- Third, fifth, and eighth grades: Testing. If a student is in third, fifth or eighth grades, then at some point during the school year the student must be tested either with the test given in the public schools or with a test chosen by the parents from a long list of acceptable achievement tests. Anybody, except the parents themselves, can give the tests, many of which are widely available to homeschoolers.
- Toward the end of the school year: Evaluation. In the spring, the families meet with an evaluator of their own choosing who reviews the portfolio, interviews the child, and certifies in an evaluation letter that the student is getting an appropriate education. Parents choose the evaluator who can be a certified teacher, a licensed psychologist, a non-public school teacher with recent experience, or anybody else with the advanced approval of the superintendent. Many evaluators are themselves homeschooling parents. Click here for a full listing of PHAA evaluators, with blurbs by many telling about themselves.
- End of school year: Turn in evaluation letter. By June 30, the parents must turn in to their school superintendents the evaluation letter which states that the student is getting an appropriate education. Thus the evaluator chosen by the parents, not the state, determines if they can continue homeschooling.
For complete and detailed information with examples about how to comply with the Pennsylvania law, click here for the free Guide to PA Homeschool Law (pdf) which explains everything and includes an affidavit and objectives that you choose from. Click here for a list of support groups from all across Pennsylvania—maybe there's a group near you!
Learn about the unique challenges and opportunities of high school at home
Every year, PHAA brings homeschoolers, including parents, students and evaluators together to discuss the unique challenges and opportunities of doing high school at home. For 24 years, we held our High School at Home Conferences at physical locations. But starting with March 30, 2020, due to the coronavirus, we began holding it online. Click here to find out about our upcoming Zoom webinars. In order to encourage discussion, we no longer record the sessions. But some of the past sessions were later uploaded to YouTube and can be accessed from PHAA's FaceBook page and from PHAA's YouTube channel.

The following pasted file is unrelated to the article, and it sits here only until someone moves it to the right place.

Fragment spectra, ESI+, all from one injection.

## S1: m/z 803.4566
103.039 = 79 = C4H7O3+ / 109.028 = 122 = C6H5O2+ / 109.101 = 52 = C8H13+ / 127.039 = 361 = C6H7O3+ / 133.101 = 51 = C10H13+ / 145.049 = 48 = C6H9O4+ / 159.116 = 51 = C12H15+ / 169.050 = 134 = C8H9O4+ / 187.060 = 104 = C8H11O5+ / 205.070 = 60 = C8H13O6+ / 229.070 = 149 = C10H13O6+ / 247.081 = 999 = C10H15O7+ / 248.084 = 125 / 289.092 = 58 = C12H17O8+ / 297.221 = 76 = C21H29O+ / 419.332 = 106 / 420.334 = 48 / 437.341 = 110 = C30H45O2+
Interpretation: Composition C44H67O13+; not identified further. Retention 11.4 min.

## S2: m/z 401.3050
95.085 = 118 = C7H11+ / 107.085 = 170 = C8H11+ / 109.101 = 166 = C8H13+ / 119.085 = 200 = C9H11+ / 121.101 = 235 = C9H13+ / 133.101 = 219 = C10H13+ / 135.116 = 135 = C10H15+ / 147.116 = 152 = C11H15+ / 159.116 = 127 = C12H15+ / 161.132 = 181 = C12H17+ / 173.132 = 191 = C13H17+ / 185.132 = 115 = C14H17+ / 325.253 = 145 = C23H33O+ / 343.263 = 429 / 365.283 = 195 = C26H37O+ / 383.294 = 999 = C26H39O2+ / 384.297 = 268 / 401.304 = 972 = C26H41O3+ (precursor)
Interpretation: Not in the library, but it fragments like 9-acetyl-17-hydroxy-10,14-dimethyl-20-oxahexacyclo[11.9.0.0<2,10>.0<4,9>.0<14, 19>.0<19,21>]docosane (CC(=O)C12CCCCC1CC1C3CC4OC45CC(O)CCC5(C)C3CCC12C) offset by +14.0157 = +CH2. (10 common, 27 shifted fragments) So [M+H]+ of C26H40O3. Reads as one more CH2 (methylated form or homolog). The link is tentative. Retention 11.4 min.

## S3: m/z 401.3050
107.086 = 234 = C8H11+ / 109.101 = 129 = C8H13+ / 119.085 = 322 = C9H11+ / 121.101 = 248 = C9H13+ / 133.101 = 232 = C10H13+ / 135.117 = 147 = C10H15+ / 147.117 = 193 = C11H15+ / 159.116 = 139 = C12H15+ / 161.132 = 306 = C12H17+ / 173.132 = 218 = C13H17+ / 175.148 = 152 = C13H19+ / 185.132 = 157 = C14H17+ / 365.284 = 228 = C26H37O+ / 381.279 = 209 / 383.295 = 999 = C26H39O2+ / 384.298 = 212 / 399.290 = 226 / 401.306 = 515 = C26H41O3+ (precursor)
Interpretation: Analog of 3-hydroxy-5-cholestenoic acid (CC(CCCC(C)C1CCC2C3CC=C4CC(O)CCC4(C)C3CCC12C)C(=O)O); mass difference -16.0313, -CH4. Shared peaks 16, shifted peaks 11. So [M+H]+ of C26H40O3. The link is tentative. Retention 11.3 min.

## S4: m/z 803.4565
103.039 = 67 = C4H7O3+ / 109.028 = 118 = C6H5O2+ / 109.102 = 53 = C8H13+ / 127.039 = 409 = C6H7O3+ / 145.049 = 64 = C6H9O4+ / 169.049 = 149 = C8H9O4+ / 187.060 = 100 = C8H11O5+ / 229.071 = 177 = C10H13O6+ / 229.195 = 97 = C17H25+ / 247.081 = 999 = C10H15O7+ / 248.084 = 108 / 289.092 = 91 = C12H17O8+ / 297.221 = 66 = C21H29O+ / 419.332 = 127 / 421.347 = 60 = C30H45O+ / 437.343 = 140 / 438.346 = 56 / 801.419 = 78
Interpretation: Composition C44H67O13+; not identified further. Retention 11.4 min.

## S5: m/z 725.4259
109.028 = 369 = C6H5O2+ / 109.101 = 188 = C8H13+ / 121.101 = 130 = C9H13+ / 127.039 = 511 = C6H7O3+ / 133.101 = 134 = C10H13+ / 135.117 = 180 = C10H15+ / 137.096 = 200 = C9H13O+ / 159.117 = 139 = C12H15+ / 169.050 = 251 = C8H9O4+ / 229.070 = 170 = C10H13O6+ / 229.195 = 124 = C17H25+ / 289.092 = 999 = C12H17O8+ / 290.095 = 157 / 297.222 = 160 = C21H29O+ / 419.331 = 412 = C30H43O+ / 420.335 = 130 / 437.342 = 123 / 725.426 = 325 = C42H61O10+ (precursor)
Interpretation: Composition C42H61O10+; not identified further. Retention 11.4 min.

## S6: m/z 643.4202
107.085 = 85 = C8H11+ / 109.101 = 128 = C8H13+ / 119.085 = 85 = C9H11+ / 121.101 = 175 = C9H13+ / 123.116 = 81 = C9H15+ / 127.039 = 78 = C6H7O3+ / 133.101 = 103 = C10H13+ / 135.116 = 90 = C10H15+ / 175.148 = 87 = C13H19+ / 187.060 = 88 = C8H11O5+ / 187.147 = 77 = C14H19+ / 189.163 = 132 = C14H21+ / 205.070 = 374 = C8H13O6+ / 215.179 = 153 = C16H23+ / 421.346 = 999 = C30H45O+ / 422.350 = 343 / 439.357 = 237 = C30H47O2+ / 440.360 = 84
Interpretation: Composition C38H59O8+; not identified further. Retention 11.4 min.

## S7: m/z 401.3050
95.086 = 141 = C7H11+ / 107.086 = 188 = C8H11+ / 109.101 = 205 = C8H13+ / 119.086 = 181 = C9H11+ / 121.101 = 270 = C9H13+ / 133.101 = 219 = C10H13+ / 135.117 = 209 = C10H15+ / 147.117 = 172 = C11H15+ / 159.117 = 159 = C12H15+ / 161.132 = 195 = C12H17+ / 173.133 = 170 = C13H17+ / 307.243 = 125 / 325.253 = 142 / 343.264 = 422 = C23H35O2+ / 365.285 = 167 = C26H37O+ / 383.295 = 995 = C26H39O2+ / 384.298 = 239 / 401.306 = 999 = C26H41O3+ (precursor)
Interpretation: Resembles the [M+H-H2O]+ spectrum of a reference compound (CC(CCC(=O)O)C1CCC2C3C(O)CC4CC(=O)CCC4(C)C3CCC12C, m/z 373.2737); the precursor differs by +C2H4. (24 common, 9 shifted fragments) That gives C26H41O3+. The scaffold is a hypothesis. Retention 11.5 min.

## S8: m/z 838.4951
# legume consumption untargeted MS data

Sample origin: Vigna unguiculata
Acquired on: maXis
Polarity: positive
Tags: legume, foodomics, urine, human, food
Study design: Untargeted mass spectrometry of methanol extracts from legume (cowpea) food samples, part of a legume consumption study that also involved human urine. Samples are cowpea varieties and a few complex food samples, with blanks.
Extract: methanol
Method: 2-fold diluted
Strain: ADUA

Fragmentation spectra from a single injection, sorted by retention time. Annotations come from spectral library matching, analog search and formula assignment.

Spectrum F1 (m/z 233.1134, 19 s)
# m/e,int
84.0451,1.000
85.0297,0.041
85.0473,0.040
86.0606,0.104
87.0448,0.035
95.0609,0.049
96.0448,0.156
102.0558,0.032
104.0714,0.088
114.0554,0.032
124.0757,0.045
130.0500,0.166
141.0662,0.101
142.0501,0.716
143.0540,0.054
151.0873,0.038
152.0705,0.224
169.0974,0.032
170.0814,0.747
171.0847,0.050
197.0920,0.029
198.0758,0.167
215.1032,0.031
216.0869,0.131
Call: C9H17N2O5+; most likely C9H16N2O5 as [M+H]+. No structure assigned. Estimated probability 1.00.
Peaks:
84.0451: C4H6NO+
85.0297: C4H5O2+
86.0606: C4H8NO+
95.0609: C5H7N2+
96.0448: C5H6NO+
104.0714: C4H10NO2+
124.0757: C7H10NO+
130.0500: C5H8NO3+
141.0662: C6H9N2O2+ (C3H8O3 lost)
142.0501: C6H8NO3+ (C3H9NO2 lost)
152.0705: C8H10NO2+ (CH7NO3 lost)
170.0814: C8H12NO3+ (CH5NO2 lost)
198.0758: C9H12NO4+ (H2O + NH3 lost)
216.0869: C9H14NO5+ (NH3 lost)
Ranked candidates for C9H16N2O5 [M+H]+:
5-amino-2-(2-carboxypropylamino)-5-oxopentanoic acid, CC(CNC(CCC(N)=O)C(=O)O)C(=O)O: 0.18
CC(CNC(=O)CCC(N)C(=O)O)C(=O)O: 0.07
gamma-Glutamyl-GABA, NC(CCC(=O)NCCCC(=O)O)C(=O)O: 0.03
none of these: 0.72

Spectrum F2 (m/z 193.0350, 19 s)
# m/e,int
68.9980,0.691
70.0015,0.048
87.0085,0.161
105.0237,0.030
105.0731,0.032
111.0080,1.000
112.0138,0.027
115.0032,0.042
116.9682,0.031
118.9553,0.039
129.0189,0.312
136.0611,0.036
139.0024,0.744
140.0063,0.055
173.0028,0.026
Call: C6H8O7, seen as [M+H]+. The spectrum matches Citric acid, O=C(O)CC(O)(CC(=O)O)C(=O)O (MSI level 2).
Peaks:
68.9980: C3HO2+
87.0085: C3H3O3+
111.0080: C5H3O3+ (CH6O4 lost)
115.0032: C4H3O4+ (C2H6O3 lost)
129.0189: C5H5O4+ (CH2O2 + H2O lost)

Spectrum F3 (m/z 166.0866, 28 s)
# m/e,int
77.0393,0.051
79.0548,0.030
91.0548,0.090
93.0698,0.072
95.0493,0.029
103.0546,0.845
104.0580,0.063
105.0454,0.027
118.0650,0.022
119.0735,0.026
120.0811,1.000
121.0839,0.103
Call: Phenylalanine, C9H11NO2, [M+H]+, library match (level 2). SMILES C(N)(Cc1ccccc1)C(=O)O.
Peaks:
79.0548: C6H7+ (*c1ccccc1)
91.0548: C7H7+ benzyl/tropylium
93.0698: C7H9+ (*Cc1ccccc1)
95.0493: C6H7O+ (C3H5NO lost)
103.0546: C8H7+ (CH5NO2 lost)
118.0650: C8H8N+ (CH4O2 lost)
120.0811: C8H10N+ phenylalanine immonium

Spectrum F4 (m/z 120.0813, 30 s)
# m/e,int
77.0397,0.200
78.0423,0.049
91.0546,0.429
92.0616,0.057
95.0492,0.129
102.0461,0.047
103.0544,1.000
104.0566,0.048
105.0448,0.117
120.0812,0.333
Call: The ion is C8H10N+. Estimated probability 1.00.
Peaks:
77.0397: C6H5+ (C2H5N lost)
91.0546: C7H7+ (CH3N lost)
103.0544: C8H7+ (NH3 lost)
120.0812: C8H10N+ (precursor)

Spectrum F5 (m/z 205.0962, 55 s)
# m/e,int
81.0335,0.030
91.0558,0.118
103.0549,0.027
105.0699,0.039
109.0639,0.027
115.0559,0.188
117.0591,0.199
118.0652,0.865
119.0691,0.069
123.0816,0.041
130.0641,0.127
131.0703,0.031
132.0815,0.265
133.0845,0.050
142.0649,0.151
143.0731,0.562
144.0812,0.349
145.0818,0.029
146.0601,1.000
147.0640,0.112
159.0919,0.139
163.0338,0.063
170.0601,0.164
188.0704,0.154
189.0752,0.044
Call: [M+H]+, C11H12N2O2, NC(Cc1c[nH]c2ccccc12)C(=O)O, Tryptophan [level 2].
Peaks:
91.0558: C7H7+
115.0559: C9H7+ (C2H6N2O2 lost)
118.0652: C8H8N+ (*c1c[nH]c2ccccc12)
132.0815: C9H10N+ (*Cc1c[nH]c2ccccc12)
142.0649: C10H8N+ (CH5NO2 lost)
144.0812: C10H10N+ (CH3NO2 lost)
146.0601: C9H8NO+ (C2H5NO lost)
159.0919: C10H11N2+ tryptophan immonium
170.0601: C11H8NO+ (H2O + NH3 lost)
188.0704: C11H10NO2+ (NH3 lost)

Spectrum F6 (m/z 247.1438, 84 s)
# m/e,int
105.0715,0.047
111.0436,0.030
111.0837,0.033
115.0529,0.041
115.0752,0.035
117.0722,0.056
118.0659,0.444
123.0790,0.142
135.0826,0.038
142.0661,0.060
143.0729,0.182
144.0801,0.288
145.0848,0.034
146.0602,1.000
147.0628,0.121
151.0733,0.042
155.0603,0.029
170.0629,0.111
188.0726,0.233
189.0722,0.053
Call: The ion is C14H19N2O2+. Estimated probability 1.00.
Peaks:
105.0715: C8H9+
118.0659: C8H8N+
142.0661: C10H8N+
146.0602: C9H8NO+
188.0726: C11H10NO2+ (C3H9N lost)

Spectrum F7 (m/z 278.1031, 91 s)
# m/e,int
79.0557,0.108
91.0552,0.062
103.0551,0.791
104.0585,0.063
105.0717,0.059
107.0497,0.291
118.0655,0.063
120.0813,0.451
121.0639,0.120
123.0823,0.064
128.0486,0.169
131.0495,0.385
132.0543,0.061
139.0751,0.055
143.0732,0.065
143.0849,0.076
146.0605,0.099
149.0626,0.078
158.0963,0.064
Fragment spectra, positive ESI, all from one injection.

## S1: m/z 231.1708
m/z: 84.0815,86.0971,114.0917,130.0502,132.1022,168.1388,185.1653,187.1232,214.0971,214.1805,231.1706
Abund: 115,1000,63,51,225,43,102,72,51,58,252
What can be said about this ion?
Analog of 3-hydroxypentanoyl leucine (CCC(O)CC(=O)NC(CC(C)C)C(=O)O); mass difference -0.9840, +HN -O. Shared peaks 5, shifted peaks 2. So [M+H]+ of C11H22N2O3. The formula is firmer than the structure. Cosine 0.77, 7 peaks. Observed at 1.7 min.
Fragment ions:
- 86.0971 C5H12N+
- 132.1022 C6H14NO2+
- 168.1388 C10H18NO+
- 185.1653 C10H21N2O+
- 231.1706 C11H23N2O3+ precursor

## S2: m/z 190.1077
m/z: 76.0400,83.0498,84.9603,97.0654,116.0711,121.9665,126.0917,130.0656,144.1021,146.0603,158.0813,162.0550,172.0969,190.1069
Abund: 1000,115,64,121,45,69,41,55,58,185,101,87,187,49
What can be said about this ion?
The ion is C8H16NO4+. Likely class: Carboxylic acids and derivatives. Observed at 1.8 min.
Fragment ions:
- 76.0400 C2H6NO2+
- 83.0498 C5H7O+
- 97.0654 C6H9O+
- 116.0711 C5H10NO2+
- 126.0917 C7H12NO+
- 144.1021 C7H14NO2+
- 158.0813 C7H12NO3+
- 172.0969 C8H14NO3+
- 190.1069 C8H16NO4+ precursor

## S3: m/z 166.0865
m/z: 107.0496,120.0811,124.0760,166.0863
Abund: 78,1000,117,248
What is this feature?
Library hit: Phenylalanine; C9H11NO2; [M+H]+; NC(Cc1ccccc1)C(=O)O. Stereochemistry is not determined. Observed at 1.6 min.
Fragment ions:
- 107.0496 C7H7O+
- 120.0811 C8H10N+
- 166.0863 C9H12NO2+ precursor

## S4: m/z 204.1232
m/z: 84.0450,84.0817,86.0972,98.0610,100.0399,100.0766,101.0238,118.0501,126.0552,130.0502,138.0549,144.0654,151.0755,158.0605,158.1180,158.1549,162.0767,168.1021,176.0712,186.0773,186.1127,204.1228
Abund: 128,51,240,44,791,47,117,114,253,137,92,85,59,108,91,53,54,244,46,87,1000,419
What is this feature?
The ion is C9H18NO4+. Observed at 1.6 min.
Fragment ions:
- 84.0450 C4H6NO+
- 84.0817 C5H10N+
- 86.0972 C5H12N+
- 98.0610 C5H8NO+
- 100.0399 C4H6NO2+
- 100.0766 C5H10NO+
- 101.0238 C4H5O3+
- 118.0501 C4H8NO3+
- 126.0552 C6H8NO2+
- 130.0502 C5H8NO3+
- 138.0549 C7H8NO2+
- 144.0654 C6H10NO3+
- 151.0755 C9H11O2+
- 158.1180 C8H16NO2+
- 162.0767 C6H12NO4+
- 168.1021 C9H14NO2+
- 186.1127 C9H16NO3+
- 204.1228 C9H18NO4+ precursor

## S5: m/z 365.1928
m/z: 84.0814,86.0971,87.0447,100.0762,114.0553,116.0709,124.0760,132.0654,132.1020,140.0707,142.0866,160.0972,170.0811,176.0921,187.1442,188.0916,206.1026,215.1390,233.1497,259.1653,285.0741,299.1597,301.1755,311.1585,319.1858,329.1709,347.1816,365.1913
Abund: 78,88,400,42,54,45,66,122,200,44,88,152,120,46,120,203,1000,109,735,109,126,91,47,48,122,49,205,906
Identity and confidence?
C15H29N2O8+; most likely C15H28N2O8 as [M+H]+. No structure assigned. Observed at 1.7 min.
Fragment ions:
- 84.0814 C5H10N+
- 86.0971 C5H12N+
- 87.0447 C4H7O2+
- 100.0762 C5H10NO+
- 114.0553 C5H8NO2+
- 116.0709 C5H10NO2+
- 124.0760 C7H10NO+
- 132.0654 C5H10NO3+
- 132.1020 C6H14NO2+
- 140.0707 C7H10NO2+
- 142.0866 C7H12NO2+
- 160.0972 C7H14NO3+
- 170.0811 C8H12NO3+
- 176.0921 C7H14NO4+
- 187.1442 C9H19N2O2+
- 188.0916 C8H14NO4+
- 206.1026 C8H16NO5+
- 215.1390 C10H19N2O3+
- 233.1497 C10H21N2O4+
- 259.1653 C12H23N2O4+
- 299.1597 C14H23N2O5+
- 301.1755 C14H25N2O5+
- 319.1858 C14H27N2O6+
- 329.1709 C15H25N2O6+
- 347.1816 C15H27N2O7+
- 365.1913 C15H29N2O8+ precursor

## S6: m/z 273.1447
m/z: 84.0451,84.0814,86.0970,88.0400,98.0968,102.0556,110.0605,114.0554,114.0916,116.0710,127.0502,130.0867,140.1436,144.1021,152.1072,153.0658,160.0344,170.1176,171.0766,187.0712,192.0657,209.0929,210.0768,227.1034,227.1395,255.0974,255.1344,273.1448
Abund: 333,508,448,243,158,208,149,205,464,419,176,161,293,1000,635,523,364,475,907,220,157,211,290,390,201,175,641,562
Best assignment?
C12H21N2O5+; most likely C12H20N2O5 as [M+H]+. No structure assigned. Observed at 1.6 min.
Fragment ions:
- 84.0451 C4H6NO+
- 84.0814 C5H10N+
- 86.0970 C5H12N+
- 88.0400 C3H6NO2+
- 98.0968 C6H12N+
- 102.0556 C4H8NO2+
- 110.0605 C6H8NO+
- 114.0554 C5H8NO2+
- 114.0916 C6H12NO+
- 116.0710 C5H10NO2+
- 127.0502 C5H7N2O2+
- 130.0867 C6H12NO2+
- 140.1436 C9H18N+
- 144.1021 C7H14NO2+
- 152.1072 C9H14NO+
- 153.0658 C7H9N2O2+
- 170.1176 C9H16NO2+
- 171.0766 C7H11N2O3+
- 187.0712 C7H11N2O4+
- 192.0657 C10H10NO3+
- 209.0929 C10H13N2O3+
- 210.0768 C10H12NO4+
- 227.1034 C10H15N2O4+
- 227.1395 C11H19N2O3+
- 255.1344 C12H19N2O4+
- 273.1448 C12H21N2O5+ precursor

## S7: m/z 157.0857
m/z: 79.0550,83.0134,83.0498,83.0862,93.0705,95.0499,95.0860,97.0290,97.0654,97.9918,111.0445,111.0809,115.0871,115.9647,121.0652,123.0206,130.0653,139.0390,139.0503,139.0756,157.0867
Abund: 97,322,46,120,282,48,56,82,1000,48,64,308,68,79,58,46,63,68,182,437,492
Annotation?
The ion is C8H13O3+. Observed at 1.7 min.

Connect with high school homeschooled students: Join the Excelsior Staff
PHAA publishes an online student-run newsletter called The Excelsior which is edited by a different senior each year and is available to all PHAA members. All students in the PHAA diploma program are invited to join the staff by emailing the current student editor, whose name can be found in The Excelsior. (Click on the link at the bottom of this page to read the latest issue.)
Transcripts for PHAA students, PHAA graduates and BCEI graduates
One of the main jobs of the PHAA Board of Directors is to insure that PHAA will always be there for PHAA and BCEI graduates to send out transcripts at their request or at the request of their parents. (BCEI was a sister organization to PHAA; when it closed, we took over its records.) We also confirm graduation when called by one of the many services which investigate resumes whenever PHAA or BCEI graduates apply for jobs or promotions.
Click here to request a snail-mailed or emailed transcript online (fee is $15) or click here for a mail-in PHAA transcript request form (fee is $10) or click here for a mail-in BCEI transcript request form (fee is $10). Please note that PHAA evaluators can email or post PHAA transcripts for current students, and there is often no fee involved at all.